• Awesome, but Impractical: On Grad defense, the Iron Guard's commander is a behemoth, easily able to cleave through hordes of enemies, and can take a fair share of damage to boot. Facing him in melee is a death sentence - he can damage through a parry, he can't be flinched, and you're likely to be swarmed by his allies as they rush to defend the objective. So what's the catch? He's slow. Incredibly slow - and with no cover aside from destructible fortifications, he can easily be overwhelmed by a rain of arrows and fire pots. Sure, those arrows deal minimal damage. But when the entire enemy team can freely pepper your giant self as you're boxed in by fire and blue knights? Those arrows start to become far more than just "annoying".
  • Bear Trap: Players can lay bear traps. It will incapacitate and heavily injure the caught enemy, although they will outright kill any enemy with no leg armor, since it dismembers their feet instead.
  • Bilingual Bonus: The Raider voice includes “Buaidh no bàs!” as a warcry - Scottish Gaelic for “Victory or death!” Another Raider line is "And I had you down for being glaikit." Glaikit being a Scots word meaning slow or stupid.
  • Boom, Headshot!: Strikes to an unarmored head is almost always fatal. Heavier helmets will reduce the damage, but even then certain weapons can still kill in one hit.
  • Cherry Tapping: One special emote while wielding a longsword has your character unscrew the pommel and throw it for minimal damage. You can also pick up and fling turds, which is actually capable of killing someone at minimal health. One achievement requires you to kill another player using the tutorial's training sword - a blunted blade that has the lowest damage stat of any melee weapon in the game. And in a more accidental and embarrassing manner, even thrown medkits cause a single point of damage, so it's not unknown for people to kill their heavily injured teammates with a thrown medkit.
  • Confusion Fu: A vital skill for duelists, since being predictable will neuter your offense at best and usually get you killed. Duelists often have to resort to a repertoire of feints, morphing different attacks into one another and hitbox manipulation (drags, accels, footwork, targeting, etc.) to avoid damage and inflict it in turn. Slower weapons also have a variant in that it's very easy to mistime parries against them in the heat of battle; the maul and the heavy handaxe are especially guilty of this.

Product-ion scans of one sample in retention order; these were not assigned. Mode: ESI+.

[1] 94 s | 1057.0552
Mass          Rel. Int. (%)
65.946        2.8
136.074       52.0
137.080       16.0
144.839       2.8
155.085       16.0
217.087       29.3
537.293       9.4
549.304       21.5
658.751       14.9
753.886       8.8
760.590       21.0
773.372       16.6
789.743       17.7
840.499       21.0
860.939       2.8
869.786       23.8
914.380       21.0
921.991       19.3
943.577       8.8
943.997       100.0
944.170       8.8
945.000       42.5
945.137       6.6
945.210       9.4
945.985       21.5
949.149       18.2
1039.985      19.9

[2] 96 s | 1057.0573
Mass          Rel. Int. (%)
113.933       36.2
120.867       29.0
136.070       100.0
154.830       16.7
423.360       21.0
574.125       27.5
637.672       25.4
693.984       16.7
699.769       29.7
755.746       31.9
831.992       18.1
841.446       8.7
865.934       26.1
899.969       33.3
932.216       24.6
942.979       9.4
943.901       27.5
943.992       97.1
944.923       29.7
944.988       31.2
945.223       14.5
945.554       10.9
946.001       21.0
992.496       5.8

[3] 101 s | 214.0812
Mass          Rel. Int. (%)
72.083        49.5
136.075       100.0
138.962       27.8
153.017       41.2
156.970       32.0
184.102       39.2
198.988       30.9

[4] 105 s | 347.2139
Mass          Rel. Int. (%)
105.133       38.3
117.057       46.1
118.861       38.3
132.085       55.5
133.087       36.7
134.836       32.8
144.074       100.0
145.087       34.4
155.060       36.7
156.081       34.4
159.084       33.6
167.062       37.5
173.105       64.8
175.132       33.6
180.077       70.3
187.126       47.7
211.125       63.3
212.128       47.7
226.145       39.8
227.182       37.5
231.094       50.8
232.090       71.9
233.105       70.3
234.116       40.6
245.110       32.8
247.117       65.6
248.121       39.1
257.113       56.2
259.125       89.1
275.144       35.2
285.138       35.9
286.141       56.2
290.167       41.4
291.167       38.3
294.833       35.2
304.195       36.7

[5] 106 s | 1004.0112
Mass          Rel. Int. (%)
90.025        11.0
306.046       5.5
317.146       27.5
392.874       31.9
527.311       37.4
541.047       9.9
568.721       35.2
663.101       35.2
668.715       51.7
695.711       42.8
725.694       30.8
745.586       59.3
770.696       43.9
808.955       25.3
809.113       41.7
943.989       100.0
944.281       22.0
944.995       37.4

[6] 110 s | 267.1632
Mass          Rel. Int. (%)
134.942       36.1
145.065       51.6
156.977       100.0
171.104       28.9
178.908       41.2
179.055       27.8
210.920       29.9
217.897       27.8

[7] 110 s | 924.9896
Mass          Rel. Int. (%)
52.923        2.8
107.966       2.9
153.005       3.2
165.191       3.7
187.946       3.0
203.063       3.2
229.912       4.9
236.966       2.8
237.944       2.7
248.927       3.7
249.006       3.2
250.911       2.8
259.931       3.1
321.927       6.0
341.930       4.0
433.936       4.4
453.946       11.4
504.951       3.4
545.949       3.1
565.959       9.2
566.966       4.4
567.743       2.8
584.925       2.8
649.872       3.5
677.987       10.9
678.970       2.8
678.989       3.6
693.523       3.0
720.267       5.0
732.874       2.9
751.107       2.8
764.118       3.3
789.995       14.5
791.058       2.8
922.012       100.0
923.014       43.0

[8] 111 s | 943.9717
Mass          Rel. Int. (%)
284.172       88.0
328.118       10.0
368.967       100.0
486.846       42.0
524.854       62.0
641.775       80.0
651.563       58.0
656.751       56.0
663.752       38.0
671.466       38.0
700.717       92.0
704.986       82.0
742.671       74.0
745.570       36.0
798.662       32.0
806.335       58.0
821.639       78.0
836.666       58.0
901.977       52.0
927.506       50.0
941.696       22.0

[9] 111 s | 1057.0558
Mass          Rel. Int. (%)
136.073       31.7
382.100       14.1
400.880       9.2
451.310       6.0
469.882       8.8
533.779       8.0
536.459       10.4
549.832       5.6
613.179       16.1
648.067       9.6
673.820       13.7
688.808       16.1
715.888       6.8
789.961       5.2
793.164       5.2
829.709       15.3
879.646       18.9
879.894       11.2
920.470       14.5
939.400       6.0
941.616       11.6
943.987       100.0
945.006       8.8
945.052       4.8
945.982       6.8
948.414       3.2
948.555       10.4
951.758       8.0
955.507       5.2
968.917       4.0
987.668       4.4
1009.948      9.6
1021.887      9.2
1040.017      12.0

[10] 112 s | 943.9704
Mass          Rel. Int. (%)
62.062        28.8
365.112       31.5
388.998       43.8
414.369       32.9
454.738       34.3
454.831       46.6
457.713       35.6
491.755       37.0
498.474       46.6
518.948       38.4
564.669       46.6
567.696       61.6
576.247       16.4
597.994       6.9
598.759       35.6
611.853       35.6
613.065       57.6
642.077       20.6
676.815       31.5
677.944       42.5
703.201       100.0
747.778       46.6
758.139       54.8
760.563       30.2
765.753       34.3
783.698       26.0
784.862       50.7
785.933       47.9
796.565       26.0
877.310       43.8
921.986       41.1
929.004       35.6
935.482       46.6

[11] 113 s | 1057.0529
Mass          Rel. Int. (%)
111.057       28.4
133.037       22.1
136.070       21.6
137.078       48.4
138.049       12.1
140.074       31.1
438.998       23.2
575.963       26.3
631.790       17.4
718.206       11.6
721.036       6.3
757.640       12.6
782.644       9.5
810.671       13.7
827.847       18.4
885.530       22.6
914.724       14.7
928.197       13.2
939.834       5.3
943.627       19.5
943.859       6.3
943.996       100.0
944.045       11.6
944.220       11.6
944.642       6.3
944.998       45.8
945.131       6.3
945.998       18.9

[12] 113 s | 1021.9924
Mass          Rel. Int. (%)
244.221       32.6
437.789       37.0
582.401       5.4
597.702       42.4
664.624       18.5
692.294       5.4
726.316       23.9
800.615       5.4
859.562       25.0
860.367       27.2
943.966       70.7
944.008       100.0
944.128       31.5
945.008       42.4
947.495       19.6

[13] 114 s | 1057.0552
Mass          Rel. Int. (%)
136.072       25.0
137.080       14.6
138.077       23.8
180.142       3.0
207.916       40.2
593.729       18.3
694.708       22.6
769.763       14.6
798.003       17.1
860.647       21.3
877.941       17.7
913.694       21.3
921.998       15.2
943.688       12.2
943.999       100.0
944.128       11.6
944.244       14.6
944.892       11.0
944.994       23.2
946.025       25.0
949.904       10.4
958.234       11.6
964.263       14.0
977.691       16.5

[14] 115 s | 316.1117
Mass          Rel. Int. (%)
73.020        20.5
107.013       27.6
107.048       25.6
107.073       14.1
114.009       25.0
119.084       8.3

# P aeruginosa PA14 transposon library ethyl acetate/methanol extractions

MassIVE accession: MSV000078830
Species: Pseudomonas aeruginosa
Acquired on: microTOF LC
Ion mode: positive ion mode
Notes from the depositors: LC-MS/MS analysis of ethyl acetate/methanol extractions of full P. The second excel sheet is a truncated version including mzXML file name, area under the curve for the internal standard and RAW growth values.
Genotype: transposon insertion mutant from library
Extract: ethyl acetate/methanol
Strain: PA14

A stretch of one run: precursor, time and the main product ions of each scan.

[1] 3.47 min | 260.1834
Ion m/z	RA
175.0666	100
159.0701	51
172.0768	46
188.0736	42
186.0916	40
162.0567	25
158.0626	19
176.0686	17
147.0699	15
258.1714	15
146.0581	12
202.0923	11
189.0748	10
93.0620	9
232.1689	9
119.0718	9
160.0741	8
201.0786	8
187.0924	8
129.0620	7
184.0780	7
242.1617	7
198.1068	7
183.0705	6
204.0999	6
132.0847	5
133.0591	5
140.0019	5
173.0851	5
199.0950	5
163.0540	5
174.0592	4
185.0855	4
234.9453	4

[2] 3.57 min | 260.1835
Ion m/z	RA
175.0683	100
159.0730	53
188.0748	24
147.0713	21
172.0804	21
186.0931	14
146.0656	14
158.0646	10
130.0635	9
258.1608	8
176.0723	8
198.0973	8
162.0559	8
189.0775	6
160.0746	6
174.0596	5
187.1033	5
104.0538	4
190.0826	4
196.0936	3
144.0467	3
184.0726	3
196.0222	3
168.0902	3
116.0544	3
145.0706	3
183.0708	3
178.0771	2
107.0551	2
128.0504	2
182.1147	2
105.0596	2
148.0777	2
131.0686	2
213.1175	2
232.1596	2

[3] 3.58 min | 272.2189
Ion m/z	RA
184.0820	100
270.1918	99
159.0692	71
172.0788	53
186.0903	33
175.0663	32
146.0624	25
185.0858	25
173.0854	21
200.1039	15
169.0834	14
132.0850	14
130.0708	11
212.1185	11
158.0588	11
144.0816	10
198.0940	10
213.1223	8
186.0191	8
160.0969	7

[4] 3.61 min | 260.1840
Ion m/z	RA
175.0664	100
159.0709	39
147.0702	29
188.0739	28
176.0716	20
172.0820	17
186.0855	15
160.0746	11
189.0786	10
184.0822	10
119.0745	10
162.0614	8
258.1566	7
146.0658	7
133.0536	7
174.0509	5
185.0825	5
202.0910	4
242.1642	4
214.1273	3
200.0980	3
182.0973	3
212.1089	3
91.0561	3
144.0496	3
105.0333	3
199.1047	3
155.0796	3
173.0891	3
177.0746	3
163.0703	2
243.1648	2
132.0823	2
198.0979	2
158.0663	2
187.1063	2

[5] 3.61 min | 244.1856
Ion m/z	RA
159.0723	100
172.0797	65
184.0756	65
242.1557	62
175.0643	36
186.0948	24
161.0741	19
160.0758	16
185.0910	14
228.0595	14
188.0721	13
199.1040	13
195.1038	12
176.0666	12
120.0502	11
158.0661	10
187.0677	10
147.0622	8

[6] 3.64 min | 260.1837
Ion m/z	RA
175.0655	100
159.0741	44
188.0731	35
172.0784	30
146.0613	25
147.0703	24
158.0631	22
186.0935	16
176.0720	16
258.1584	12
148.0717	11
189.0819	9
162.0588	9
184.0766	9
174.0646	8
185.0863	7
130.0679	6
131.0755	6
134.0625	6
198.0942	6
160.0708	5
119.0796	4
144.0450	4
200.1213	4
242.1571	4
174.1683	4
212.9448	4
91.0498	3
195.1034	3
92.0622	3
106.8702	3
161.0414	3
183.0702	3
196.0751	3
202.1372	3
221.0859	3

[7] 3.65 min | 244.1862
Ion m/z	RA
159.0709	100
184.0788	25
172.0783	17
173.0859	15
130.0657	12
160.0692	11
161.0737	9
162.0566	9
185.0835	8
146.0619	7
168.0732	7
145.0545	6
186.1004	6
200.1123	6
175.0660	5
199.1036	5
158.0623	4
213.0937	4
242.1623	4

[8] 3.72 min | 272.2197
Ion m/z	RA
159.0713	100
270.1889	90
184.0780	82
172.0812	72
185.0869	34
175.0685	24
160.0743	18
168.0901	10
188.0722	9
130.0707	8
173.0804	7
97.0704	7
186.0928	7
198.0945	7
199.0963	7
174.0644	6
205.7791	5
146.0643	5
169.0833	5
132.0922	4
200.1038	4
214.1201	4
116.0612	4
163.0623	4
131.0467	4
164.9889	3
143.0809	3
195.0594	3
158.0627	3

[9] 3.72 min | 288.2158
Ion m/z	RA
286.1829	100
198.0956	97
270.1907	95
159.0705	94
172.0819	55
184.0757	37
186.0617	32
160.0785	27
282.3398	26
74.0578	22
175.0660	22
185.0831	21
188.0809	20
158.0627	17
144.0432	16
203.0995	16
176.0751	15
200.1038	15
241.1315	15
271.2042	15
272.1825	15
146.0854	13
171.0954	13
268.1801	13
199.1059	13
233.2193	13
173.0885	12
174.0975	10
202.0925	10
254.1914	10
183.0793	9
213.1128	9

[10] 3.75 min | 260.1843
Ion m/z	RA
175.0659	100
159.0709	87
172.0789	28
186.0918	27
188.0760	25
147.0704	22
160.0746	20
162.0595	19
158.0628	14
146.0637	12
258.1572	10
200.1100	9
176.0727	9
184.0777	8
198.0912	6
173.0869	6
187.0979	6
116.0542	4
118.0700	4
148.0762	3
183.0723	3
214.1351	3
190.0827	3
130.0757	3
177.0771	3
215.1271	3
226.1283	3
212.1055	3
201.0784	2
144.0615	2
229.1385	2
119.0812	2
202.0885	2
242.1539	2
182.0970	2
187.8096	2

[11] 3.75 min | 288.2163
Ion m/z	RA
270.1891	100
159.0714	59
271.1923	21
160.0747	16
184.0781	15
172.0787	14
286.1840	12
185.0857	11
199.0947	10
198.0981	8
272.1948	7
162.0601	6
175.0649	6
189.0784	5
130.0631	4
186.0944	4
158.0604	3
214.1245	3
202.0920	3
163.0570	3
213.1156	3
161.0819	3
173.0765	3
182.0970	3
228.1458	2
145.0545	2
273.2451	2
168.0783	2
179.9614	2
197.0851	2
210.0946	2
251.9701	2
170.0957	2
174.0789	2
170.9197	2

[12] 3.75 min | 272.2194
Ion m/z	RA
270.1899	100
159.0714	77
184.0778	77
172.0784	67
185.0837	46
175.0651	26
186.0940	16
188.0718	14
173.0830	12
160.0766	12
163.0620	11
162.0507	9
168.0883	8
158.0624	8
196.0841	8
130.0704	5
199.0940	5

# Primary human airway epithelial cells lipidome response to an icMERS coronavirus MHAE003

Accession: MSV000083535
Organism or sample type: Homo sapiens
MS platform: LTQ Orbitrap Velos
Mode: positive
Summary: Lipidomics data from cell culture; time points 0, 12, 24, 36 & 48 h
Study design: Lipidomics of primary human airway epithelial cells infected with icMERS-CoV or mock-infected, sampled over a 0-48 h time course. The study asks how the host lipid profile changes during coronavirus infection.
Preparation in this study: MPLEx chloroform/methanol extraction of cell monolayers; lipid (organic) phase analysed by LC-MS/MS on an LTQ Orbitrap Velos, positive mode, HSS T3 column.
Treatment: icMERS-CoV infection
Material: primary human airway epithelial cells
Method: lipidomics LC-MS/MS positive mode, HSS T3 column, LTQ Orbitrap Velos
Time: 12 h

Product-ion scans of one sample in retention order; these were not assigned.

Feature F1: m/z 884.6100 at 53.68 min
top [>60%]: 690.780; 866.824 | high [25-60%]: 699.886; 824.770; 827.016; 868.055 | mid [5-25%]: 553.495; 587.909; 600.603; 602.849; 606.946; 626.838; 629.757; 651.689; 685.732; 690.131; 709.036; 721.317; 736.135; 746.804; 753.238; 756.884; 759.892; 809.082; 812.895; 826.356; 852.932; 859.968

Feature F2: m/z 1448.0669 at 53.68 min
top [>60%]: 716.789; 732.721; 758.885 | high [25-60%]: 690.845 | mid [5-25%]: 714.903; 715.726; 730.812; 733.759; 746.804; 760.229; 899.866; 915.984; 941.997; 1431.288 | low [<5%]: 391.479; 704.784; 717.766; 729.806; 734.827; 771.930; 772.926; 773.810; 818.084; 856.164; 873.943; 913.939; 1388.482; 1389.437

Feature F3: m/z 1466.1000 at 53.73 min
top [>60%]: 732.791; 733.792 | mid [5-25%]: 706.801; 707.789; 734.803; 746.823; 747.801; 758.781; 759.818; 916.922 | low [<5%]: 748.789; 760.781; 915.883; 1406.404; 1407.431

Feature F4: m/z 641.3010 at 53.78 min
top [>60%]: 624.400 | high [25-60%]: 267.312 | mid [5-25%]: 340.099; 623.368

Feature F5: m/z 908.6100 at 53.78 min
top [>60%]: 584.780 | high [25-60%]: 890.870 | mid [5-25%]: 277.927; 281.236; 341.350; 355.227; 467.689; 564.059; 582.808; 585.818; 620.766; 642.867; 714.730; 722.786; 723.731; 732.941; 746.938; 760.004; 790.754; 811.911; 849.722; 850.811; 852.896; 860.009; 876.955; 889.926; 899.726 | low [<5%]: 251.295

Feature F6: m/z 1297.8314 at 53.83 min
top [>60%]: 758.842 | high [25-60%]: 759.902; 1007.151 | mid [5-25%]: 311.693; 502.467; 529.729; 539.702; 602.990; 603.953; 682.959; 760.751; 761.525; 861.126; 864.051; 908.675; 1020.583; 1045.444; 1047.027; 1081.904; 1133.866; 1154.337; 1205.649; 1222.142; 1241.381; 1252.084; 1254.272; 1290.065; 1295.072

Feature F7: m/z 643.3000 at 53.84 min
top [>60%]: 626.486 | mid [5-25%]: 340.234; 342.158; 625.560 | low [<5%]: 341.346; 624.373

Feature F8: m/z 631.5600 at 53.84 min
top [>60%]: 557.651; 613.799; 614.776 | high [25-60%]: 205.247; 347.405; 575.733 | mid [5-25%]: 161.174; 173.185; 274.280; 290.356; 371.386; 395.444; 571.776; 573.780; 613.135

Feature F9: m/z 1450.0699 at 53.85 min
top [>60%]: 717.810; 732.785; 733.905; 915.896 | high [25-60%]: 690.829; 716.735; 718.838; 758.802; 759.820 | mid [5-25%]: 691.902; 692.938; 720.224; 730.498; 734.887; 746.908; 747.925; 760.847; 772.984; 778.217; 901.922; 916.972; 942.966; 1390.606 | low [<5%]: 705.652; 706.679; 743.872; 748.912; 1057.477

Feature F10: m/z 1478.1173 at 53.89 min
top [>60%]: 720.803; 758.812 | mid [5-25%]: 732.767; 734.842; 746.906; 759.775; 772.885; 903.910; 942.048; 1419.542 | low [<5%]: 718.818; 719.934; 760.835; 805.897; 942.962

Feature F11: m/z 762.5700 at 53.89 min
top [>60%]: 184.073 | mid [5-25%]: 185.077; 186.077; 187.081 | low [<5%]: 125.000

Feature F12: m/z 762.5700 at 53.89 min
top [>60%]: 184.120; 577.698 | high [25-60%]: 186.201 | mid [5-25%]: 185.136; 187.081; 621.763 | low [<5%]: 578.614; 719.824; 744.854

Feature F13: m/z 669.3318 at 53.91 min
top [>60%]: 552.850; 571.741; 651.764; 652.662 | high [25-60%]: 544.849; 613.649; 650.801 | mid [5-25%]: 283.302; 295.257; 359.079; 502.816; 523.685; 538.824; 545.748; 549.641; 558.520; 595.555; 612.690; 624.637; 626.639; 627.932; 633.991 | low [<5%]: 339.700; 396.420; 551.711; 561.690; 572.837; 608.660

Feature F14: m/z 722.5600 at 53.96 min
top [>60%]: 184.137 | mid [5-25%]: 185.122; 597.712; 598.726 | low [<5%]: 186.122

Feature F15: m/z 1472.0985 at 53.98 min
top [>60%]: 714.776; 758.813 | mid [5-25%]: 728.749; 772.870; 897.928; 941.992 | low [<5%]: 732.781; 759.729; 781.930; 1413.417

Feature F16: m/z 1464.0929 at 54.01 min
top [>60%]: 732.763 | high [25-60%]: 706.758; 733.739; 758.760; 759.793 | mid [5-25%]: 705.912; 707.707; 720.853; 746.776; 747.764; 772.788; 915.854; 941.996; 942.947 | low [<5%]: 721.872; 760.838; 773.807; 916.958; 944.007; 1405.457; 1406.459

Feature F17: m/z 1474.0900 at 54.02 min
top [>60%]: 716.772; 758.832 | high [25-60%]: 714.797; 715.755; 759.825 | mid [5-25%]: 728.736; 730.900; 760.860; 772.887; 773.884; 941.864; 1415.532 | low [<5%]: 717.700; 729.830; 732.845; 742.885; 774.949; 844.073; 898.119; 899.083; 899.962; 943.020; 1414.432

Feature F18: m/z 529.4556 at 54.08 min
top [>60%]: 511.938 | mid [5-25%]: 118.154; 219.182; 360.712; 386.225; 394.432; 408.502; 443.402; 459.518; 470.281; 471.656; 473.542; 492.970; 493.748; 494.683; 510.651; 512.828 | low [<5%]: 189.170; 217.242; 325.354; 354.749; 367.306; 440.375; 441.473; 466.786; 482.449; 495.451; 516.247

• Cool Helmet: There's a dazzling number of historically-accurate cranial coverings to chose from when customizing your mercenary, and some of them can become fairly ornate in design. The iconic greathelm is a popular choice, available in a variety of design styles and accessorized variants — including mantles, paint jobs and (as of Patch 18) bullhorn crests.
  • Counter-Attack: There are many ways to perform this in game. Chambering is mirroring an enemy attack (i.e. left horizontal slash vs. right horizontal slash, or a stab vs. a stab) with the correct timing will deflect the opponent's attack while letting your strike go right through. Ripostes are a different style of counter, where you can follow a successful parry with a quicker, unfeintable swing/stab. It is also possible to dodge through various means, from stepping out of range to ducking under weapon strikes, to even leaning the camera to sway one's head and torso just out of harm's way. Such a dodge can allow you to attack while the enemy recovers.
  • Death of a Thousand Cuts:
    • The only way for one-handed bladed weapons to defeat an armored opponent. Some, like the Cleaver and Arming Sword, are better at delivering those thousand cuts in a timely manner than others. Somewhat inverted for the Carving Knife, as it is without a doubt the fastest weapon in the game, and cuts remarkably quickly for very low damage; however, its attacks cannot interrupt an enemy, so it's very easy to knock a carving knife user aside by simply swinging your actual weapon into their face.
    • In horde mode, all the enemies have access to an attack in which they pull out a turd and throw it at you, with no apparent limit. It does minimal damage, but they only start doing this when they can't reach your current location, which usually means you will be completely surrounded by angry enemies that will all start pelting you; it's not unheard of to end up lethally buried in crap in a matter of seconds.
  • Exactly What It Says on the Tin: In the game Mordhau, you can, in fact, use a mordhau grip with longswords.
  • Elite Mooks: Later waves of Horde mode have them.
    • Enemies with black armor are much tougher than common enemies. Their armor is even more durable than the toughest armor that players can use, and their weapons hit harder.
    • Ogres are very big, and they have a huge amount of health. Their weapon is a huge club, and they smash you really hard with it.
  • Evil Laugh: Some of the voicesets' laughs can be pretty malevolent. Raiders and Barbarians often sound absolutely bloodthirsty, and Cruel voices sound appropriately malevolent.
  • Excuse Plot: There is some kind of war, and two bands of mercenaries known as the Iron Company (Red) and the Free Guard (Blue) are fighting in it. The map Grad has a Lord on the blue side, who may be the one hiring the Free Guard to fight for him, but as far as the players are concerned, they're here to fight and get paid.